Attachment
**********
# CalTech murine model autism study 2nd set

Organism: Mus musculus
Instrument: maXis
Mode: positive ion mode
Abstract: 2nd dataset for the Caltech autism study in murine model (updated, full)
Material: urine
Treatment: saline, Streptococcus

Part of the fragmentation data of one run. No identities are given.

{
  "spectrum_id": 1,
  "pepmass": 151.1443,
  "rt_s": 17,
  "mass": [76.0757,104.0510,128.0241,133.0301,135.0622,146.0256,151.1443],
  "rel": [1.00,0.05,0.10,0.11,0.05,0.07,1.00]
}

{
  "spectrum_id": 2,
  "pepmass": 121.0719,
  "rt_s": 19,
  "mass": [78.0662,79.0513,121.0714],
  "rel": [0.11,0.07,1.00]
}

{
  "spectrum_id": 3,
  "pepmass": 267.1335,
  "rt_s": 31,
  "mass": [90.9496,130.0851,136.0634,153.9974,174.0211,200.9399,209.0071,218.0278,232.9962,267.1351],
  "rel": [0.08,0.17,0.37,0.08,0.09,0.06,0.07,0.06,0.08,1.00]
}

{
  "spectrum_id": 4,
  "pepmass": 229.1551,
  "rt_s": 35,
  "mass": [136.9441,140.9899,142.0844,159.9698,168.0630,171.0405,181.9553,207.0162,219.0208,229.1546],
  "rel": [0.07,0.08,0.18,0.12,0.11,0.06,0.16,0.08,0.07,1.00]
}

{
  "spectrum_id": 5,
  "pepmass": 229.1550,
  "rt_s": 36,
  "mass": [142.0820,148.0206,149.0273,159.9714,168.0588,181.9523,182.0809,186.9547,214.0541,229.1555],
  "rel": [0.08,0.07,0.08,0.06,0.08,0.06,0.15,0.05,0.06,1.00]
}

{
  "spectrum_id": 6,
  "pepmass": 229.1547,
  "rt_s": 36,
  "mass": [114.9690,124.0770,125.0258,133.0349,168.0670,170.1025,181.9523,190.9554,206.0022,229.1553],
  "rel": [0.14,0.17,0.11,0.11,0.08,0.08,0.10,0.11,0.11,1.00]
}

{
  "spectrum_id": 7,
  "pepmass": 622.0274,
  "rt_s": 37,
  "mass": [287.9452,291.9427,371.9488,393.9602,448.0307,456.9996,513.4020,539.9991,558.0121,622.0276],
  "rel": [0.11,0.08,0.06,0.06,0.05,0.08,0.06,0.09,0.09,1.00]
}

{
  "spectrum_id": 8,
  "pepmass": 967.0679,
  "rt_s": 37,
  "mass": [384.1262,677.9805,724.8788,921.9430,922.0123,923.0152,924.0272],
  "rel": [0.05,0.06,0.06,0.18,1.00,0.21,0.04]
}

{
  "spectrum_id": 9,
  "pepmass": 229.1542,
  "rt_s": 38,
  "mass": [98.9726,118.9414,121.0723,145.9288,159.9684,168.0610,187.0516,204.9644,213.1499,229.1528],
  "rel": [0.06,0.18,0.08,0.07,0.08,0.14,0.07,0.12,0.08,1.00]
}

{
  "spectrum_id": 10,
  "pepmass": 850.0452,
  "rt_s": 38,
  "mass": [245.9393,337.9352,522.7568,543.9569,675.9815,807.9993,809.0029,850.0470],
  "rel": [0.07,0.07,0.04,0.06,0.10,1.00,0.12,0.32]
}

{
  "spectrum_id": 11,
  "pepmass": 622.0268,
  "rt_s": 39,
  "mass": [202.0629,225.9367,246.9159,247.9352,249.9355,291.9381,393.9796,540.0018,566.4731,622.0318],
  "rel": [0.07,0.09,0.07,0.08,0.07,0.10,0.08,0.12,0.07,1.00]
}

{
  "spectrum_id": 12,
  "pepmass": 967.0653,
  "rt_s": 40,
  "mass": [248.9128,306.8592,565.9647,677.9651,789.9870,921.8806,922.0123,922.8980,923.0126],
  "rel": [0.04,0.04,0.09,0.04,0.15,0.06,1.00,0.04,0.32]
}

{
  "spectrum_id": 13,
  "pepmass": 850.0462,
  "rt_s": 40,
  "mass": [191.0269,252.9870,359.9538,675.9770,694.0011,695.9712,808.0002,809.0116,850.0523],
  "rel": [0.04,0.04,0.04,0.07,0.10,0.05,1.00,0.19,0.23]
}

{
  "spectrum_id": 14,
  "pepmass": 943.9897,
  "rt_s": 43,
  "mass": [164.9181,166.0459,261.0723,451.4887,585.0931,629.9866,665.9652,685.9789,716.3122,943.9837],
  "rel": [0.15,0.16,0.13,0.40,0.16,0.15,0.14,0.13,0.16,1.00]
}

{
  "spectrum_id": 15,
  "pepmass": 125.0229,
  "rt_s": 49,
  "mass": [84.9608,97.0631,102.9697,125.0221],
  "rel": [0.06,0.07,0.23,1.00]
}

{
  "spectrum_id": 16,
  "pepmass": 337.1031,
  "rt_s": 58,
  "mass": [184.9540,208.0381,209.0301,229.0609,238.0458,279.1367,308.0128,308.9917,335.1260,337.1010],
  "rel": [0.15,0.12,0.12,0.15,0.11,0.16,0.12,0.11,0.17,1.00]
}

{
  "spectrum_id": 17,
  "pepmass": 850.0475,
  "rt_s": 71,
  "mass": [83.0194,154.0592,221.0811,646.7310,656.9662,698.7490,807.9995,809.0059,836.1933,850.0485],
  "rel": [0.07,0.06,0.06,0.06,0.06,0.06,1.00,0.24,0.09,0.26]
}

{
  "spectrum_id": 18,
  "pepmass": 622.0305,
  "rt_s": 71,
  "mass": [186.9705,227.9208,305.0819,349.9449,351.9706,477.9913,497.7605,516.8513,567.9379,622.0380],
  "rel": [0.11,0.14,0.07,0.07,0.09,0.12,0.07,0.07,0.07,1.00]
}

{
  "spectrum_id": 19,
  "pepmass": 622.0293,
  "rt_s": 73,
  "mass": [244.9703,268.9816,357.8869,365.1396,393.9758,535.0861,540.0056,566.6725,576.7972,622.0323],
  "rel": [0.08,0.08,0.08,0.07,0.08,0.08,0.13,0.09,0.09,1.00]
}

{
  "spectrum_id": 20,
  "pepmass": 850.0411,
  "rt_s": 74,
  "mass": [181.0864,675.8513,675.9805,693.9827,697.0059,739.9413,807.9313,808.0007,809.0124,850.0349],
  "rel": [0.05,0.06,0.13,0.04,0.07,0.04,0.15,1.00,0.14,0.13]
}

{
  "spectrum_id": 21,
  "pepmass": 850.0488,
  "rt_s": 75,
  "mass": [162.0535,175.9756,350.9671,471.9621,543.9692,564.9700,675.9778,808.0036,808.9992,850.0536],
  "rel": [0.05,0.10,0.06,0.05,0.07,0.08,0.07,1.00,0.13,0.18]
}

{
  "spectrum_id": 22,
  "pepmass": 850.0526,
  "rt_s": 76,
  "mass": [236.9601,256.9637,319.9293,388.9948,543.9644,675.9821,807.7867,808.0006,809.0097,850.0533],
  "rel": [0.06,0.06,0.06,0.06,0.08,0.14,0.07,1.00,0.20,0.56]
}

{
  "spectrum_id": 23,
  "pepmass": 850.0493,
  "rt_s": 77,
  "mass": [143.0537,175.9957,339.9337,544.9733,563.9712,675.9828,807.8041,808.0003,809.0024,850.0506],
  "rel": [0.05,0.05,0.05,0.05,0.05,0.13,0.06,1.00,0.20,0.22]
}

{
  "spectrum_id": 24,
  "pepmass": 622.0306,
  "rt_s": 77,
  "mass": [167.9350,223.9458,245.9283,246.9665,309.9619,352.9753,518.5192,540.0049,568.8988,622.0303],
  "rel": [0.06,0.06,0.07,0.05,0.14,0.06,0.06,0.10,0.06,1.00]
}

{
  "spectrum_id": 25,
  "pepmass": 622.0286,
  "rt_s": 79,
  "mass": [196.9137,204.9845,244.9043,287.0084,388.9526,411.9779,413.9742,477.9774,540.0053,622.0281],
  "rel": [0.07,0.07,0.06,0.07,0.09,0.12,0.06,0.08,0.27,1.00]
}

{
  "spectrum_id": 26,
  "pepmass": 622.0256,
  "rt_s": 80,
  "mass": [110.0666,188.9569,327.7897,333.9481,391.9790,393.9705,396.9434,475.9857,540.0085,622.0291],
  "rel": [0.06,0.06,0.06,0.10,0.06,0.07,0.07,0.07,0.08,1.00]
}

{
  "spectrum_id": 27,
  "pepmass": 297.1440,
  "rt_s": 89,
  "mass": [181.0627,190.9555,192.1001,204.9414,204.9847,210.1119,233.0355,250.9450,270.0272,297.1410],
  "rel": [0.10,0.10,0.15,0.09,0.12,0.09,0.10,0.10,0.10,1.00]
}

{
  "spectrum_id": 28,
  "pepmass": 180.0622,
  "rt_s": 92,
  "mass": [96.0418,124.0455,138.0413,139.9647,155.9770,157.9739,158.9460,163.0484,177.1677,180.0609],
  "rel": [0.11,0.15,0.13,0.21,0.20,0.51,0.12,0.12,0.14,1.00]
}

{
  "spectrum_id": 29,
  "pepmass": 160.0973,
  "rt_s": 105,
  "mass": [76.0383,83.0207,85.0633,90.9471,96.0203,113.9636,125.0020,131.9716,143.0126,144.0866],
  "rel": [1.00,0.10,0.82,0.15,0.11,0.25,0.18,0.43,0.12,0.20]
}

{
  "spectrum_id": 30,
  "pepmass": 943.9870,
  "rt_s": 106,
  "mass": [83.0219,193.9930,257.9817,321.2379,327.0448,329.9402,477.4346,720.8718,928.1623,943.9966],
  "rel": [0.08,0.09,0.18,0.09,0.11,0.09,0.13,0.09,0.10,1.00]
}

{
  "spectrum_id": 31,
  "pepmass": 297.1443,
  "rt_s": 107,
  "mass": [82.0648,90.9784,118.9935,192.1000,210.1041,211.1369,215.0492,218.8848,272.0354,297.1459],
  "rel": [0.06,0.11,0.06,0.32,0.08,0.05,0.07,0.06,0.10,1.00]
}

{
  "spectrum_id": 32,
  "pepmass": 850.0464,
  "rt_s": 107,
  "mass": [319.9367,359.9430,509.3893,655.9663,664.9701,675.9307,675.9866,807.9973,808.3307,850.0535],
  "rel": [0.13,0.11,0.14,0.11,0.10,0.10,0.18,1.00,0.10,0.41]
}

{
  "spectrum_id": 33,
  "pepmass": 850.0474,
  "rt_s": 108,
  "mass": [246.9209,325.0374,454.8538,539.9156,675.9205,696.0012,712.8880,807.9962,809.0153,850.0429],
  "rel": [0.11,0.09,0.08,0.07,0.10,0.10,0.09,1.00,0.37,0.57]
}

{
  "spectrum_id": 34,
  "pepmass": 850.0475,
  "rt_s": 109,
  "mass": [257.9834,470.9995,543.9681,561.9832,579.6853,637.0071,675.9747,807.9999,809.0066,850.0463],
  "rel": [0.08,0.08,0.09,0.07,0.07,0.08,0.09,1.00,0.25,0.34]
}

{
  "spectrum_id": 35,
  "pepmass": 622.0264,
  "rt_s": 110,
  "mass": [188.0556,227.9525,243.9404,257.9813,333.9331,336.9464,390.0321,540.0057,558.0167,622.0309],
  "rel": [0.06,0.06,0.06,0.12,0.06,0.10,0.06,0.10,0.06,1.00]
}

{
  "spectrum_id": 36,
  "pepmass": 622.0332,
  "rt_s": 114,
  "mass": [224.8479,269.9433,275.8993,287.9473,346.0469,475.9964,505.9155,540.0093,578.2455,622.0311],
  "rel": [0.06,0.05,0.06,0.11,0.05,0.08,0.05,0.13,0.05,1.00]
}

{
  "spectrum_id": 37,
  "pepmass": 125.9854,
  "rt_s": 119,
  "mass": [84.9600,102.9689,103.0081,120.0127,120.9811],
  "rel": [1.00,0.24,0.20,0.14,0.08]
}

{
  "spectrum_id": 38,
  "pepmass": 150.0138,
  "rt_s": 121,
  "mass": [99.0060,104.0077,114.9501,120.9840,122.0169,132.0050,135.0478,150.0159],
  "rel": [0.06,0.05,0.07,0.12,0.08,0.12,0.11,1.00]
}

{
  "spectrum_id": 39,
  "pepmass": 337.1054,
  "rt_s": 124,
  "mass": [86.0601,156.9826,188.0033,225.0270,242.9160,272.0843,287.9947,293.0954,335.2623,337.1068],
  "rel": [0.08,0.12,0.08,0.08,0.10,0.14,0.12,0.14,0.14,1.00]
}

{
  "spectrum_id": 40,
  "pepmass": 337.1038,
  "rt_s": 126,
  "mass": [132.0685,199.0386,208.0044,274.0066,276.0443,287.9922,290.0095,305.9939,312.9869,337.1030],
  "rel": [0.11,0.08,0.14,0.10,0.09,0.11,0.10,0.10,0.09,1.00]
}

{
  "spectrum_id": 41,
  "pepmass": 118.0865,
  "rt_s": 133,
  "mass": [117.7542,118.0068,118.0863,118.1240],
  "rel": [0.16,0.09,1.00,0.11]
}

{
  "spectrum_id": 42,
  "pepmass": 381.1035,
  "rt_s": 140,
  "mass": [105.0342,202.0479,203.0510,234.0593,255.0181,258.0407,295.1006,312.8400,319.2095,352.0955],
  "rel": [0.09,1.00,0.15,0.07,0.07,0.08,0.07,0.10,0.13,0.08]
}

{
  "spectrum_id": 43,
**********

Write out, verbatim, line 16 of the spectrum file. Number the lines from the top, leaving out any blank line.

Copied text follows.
{